Now the Amelikite thought he was doing David a favor. However, if he had known David’s stance vis a’ vis Saul, he would have not done what he did.

David had had his own chances to knock off King Saul, but had refused. He left judgment to God, who had appointed Saul as leader of Israel.

Thus, after David had spent some time mourning, and presumably mulling over the whole situation, he ordered the young man’s execution. First, however, he double checked where the boy’s national origin.  David also asked the young man why he hadn’t been afraid to knock off the king God had appointed (II Samuel 1:13-16).

I am sure the thoughts of a more mature and learned David never occurred to this lad, nor should they have. I think David was being somewhat unjust, at least on a personal level.

Sure the young Amelikite was foolish (Proverbs 18:7). However, foolishness isn’t just the realm of the young foreigner. Even David had seen this truth in the lives of his contemporaries (such as Saul himself and one Nabal (Fool), the former deceased husband of his current wife).  

I think most of us, if we are patient, will at least tolerate foolish people (II Corinthians 11:16). However, I think I  need to do even more than that: I ought to love them and demonstrate, at least in my heart, some compassion.  After all, it’s not as if I had never done anything foolish.

Solomon, the son of David, expressed truth when he wrote, “Even as fools walk along the road, they lack sense and show everyone how stupid they are (Ecclesiates 10:3).”  I see this verity every day among the students I work around.

However, they are God’s children and among them are some lovely people. Furthermore, if Iam going to be truthful, I am pretty foolish at times myself.

I am pretty quick to excuse my own less than stellar comportment.  I ought to give the 18-34 year old a little bit of the same treatment.

After all, I am a teacher and I should be conveying what I know about life to my students. If I am unwilling to be more patient and less judgmental, I ought to get out of the profession, for their sake and mine.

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“The quiet words of the wise are more to be heeded than the shouts of a ruler of fools.  Wisdom is better than weapons of war, but one sinner destroys much good (Ecclesiastes 9:17,18).”

One of my lifelong friends invited me to view one of his loves last weekend. He’s a big fan of stock car racing, so we headed down to one of his favorite tracks to see a Saturday night competition.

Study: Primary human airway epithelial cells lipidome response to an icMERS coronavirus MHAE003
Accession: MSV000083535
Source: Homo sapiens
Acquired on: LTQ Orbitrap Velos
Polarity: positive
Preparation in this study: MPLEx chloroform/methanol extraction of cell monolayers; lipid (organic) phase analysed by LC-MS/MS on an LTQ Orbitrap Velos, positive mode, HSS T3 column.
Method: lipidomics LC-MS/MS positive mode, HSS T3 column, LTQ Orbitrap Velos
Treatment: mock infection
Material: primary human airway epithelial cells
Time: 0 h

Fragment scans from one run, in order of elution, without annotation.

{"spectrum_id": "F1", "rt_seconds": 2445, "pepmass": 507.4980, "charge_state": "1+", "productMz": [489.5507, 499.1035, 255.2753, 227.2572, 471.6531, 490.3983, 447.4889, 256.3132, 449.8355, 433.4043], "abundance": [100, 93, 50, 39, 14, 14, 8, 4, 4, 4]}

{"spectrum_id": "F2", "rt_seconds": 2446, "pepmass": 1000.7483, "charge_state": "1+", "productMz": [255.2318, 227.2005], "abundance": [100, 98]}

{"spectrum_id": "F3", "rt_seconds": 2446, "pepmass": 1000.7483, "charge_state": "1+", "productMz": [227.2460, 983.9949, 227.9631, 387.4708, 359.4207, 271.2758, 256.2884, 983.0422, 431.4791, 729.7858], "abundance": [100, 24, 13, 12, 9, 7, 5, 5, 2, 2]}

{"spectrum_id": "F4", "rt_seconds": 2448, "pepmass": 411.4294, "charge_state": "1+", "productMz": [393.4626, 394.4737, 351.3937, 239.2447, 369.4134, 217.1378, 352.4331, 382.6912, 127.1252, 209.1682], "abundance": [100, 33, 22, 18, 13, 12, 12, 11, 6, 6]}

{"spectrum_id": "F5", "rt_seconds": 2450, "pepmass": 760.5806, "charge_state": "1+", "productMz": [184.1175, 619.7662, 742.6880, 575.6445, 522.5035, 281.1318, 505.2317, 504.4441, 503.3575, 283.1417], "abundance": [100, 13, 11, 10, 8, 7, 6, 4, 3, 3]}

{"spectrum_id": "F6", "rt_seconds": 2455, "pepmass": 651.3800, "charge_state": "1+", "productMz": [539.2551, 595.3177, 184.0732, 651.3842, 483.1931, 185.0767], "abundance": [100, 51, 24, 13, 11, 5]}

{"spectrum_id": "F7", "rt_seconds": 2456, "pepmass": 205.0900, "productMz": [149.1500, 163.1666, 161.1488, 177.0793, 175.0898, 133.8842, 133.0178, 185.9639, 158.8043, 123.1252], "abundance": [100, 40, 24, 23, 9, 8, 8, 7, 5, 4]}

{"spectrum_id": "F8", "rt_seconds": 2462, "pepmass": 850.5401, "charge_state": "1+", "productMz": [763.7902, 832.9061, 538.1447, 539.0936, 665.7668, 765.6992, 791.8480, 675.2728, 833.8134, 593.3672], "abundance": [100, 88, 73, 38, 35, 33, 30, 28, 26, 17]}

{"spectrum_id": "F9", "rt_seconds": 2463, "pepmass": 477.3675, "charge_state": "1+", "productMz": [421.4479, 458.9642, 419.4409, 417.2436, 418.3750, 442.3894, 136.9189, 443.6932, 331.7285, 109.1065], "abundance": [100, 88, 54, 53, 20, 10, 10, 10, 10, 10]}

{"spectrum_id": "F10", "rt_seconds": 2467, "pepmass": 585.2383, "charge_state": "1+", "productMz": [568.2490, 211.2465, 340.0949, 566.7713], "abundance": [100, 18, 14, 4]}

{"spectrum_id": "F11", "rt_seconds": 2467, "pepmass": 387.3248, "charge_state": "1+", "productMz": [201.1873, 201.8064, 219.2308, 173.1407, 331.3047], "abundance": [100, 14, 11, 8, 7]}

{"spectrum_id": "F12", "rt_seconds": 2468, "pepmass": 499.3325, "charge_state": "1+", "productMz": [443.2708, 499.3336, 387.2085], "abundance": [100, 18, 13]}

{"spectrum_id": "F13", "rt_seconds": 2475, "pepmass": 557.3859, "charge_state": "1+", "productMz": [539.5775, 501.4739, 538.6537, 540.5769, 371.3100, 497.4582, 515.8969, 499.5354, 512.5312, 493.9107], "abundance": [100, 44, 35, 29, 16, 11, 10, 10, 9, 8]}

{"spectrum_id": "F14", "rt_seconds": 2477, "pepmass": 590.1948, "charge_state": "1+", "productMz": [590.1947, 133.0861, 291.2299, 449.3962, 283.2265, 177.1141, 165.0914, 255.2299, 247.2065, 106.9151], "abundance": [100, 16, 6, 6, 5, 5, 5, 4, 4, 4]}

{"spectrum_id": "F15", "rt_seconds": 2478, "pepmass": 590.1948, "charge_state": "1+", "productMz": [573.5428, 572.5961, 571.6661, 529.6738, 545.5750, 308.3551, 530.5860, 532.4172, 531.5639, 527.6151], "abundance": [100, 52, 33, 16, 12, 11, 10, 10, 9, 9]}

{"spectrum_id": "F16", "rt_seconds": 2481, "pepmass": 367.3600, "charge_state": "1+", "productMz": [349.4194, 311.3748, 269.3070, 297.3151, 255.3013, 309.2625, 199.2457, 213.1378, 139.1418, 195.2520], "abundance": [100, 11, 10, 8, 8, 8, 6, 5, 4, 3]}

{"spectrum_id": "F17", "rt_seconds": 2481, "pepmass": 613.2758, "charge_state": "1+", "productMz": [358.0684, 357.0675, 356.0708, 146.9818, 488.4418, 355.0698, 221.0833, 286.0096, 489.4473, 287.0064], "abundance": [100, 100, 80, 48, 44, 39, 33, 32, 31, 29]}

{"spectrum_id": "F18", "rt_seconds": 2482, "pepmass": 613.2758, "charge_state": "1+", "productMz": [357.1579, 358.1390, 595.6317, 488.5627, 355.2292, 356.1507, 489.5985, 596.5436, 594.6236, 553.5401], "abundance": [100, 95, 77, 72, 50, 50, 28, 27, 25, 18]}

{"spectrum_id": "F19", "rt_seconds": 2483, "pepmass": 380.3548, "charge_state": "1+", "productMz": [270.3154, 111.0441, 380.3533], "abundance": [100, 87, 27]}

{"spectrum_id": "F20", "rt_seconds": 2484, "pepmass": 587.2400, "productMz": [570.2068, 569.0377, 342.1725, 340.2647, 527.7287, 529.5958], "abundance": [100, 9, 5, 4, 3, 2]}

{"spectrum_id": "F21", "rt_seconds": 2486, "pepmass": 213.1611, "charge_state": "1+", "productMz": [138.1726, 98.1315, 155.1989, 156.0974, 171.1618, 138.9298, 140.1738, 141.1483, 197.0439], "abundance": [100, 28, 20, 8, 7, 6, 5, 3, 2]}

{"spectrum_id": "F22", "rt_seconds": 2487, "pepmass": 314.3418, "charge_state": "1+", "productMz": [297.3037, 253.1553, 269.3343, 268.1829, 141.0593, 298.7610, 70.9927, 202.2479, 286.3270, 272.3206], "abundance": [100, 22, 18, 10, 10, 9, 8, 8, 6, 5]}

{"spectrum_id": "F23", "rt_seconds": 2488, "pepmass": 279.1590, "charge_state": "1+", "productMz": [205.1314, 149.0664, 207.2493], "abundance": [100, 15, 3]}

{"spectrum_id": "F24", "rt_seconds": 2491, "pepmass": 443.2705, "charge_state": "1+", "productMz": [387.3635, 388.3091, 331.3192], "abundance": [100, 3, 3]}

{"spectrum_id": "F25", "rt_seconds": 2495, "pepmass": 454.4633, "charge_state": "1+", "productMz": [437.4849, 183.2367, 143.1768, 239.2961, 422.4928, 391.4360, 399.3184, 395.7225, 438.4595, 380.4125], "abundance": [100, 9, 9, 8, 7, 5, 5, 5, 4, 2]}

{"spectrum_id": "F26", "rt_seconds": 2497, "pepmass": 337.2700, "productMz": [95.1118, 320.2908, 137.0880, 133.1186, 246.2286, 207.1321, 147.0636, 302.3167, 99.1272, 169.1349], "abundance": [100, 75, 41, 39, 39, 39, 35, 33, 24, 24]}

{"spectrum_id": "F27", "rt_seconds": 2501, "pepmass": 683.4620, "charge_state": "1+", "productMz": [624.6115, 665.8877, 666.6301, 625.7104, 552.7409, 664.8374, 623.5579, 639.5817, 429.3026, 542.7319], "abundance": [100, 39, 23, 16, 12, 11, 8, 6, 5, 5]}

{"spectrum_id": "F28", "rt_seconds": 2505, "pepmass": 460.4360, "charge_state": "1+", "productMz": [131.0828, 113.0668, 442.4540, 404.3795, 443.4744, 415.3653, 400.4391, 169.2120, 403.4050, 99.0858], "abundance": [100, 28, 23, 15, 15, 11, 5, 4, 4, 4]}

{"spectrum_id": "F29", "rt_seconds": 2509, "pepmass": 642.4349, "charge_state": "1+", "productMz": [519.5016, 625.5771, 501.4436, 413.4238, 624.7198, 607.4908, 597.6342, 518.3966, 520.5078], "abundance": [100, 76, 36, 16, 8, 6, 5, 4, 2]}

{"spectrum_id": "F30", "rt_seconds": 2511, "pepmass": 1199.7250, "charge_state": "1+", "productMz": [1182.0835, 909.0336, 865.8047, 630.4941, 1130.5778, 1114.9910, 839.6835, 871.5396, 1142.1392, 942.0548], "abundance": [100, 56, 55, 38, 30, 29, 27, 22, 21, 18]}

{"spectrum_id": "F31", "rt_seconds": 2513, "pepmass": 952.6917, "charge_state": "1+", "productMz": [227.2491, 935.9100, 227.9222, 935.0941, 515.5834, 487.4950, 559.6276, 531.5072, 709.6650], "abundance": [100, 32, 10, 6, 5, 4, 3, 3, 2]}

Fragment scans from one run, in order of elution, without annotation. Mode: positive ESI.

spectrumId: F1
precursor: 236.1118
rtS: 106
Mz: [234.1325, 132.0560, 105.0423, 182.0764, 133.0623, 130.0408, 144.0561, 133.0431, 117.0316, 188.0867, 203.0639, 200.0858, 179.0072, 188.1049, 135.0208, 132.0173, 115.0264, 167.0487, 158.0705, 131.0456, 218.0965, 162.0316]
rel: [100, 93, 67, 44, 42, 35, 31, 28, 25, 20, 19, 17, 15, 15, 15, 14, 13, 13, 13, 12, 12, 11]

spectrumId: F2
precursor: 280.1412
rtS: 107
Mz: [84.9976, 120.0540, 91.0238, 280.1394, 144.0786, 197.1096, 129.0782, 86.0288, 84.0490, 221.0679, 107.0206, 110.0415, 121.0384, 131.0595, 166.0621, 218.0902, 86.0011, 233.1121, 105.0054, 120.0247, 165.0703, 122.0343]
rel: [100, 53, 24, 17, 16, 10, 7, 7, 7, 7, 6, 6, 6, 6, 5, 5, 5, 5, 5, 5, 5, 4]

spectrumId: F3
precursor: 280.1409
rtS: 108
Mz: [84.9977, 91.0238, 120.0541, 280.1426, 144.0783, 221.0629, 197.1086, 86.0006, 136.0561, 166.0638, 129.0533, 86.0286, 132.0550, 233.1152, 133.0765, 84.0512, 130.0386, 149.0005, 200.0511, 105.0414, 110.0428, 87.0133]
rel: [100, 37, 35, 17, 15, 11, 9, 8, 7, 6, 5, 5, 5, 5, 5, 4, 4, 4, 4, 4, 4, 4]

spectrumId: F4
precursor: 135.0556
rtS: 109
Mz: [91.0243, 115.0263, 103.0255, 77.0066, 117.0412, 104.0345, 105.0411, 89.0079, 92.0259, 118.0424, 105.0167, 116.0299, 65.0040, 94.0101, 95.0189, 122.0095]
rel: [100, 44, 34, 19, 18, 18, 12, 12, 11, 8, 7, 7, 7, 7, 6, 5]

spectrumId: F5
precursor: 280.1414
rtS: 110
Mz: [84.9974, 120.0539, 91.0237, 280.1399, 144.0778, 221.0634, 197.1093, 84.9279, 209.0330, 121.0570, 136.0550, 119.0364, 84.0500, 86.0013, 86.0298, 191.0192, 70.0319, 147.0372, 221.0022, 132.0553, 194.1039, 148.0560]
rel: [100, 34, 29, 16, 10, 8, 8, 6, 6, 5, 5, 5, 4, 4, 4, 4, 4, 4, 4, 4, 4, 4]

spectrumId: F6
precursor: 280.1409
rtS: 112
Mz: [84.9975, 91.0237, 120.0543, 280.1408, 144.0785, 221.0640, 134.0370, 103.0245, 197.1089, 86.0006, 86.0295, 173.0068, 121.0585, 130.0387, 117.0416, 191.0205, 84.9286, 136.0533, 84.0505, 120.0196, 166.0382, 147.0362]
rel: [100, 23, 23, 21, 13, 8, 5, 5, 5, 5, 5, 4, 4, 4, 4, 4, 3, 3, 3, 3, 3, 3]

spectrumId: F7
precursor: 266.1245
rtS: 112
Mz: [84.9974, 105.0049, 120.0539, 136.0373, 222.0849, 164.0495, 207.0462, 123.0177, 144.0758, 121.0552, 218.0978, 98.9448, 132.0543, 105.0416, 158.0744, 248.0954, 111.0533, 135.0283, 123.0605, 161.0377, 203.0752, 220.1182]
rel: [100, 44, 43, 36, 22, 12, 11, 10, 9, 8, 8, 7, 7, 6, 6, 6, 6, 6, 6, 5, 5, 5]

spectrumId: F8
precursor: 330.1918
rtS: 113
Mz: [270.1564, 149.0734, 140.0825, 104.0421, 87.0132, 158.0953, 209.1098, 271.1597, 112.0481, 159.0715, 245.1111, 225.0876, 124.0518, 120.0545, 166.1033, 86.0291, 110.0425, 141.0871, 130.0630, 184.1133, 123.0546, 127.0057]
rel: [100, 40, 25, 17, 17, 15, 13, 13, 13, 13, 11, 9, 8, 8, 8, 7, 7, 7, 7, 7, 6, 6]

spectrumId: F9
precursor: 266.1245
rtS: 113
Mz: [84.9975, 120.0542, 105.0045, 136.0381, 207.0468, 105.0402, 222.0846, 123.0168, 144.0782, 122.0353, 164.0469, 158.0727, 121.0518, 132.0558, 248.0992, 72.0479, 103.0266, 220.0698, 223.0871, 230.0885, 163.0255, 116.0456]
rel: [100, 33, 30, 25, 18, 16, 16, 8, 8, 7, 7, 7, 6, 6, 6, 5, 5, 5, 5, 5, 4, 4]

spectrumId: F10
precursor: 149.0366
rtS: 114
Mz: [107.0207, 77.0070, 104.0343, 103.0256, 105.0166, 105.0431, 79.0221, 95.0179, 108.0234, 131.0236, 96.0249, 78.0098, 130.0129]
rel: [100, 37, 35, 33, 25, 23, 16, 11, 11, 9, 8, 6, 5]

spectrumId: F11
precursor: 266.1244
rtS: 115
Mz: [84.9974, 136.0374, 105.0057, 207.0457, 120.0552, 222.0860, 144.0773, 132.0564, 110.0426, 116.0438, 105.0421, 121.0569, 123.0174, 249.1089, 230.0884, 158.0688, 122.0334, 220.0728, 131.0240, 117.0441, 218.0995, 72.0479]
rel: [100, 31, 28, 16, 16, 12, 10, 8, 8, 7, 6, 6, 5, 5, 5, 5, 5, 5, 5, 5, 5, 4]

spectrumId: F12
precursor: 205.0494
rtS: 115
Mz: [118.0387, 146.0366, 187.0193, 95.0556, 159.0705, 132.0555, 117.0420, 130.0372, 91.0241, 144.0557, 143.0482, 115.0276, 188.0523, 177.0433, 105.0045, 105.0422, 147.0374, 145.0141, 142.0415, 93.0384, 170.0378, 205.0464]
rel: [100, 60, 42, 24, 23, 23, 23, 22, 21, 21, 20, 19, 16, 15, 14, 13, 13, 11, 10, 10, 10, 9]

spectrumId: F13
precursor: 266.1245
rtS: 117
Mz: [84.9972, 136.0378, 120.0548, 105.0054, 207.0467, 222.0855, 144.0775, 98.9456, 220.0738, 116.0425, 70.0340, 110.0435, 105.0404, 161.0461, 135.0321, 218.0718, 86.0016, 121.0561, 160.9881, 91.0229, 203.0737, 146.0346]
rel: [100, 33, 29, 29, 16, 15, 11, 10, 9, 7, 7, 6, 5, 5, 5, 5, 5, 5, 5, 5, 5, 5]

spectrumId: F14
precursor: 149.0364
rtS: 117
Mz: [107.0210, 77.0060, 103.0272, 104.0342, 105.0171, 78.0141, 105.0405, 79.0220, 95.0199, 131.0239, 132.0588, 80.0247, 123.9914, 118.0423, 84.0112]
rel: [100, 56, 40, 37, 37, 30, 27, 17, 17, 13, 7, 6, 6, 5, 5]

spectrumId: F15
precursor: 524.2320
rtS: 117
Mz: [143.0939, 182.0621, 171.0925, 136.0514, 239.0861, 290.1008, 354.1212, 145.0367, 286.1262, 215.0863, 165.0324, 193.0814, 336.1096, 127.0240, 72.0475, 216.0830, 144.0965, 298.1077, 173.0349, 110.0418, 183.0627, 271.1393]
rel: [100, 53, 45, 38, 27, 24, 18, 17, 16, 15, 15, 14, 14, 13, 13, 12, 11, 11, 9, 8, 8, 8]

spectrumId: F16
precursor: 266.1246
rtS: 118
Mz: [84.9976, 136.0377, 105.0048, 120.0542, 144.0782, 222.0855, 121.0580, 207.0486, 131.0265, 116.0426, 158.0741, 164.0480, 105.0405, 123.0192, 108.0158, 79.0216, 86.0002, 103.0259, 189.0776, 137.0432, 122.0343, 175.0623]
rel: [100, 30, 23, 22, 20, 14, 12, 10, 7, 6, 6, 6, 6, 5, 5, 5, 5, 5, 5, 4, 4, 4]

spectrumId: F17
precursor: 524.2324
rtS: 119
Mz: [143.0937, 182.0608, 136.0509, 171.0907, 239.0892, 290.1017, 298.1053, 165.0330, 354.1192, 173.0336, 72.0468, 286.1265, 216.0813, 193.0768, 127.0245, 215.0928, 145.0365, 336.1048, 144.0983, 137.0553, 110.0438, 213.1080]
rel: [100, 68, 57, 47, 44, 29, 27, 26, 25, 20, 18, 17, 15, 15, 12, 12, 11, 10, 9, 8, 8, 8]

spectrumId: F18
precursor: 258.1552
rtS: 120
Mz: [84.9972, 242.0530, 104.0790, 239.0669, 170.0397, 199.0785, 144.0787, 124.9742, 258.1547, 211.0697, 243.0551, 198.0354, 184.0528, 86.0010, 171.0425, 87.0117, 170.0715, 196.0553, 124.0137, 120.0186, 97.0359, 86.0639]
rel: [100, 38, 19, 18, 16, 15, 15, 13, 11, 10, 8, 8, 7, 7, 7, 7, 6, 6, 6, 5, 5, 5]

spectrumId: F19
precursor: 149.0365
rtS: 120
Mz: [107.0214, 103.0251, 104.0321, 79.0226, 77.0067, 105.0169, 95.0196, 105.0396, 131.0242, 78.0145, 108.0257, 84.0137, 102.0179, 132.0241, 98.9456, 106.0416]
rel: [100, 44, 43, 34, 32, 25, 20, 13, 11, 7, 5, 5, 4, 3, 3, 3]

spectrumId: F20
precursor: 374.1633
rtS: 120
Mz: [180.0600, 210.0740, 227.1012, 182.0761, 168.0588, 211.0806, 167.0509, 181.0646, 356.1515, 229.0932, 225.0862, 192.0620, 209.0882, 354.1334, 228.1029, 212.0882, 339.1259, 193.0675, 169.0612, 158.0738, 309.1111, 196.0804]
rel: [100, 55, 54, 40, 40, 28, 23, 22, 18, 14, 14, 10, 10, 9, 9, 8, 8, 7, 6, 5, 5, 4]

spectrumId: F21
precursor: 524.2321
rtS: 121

On the way he showed me an article he had written on the track in a magazine called “Speedway”. At the end, the editor had left in his dedication to his father, who had raced cars briefly in the 1950s and gave my buddy his love for the sport.

As something of a neophyte to auto racing, I focused on the leaders in the race. However, a lot of the more experienced fans at the track were watching the “races within the race”.

One of the more competitive of these was a contest between two cars in the 100 lap event, the track’s longest race of the night. While I watched the leaders, the yellow flag came out, signalling a “caution” in the competition and thus a pause.

As I looked to my left, at the corner of the track a car lay sprawled. My friend told me this driver had been smacked by a competitor, purportedly on purpose.

A little bit later, the driver of the car that had been hit got his revenge. He caused his earlier attacker to spin out.

This activity was a big hit with the crowd. They went wild.

My buddy had told me earlier before the race began that I was supposed to pick a winner, so I did. However, when it was clear my choice was back in the pack and would stay there, I picked another.

Amidst all the noise (we wore earplugs) and with the earlier confrontations still lodged in my brain, my friend informed me,”He’s…., even a dirty driver.” This man with a reputation of a cheater won the race, though.

Reading an account of the results later, I learned his main competitior wasn’t enthralled by how the victor had accomplished his victory. The second place finisher  was passed by the winner, but claimed that this would not have been possible if the alleged “dirty driver” had not illegally altered his car.

My impression of the night was that auto racing at this level is kind of a controlled chaos. Most of the drivers appear to he keeping the rules, but a few derelicts stretch and even break them, creating a certain amount of nuttiness.

When you watch some of these drivers, the auto insurance commercials starring Mr. Mayhem come to mind. He’s the man play-acting as, for example, an out-of-control GPS device, or an even more out of control teenage girl driver. The end result with Mr. Mayhem at the controls is disaster.

Israelites living at the time of the Judges must have felt like the equivalent of Mr. Mayhem was steering their ship.  It was a time of needless and willful violence.

Individually and corporately, actions were taken that hurt people and destroyed lives. As the Scriptures say, everyone did what was right in their own eyes because there was no real leadership (Judges 21:25 ).

One story, told in Judges Chapter 19,  involving a religious leader and his wife exemplified this period. The insanity began with the woman’s infidelity.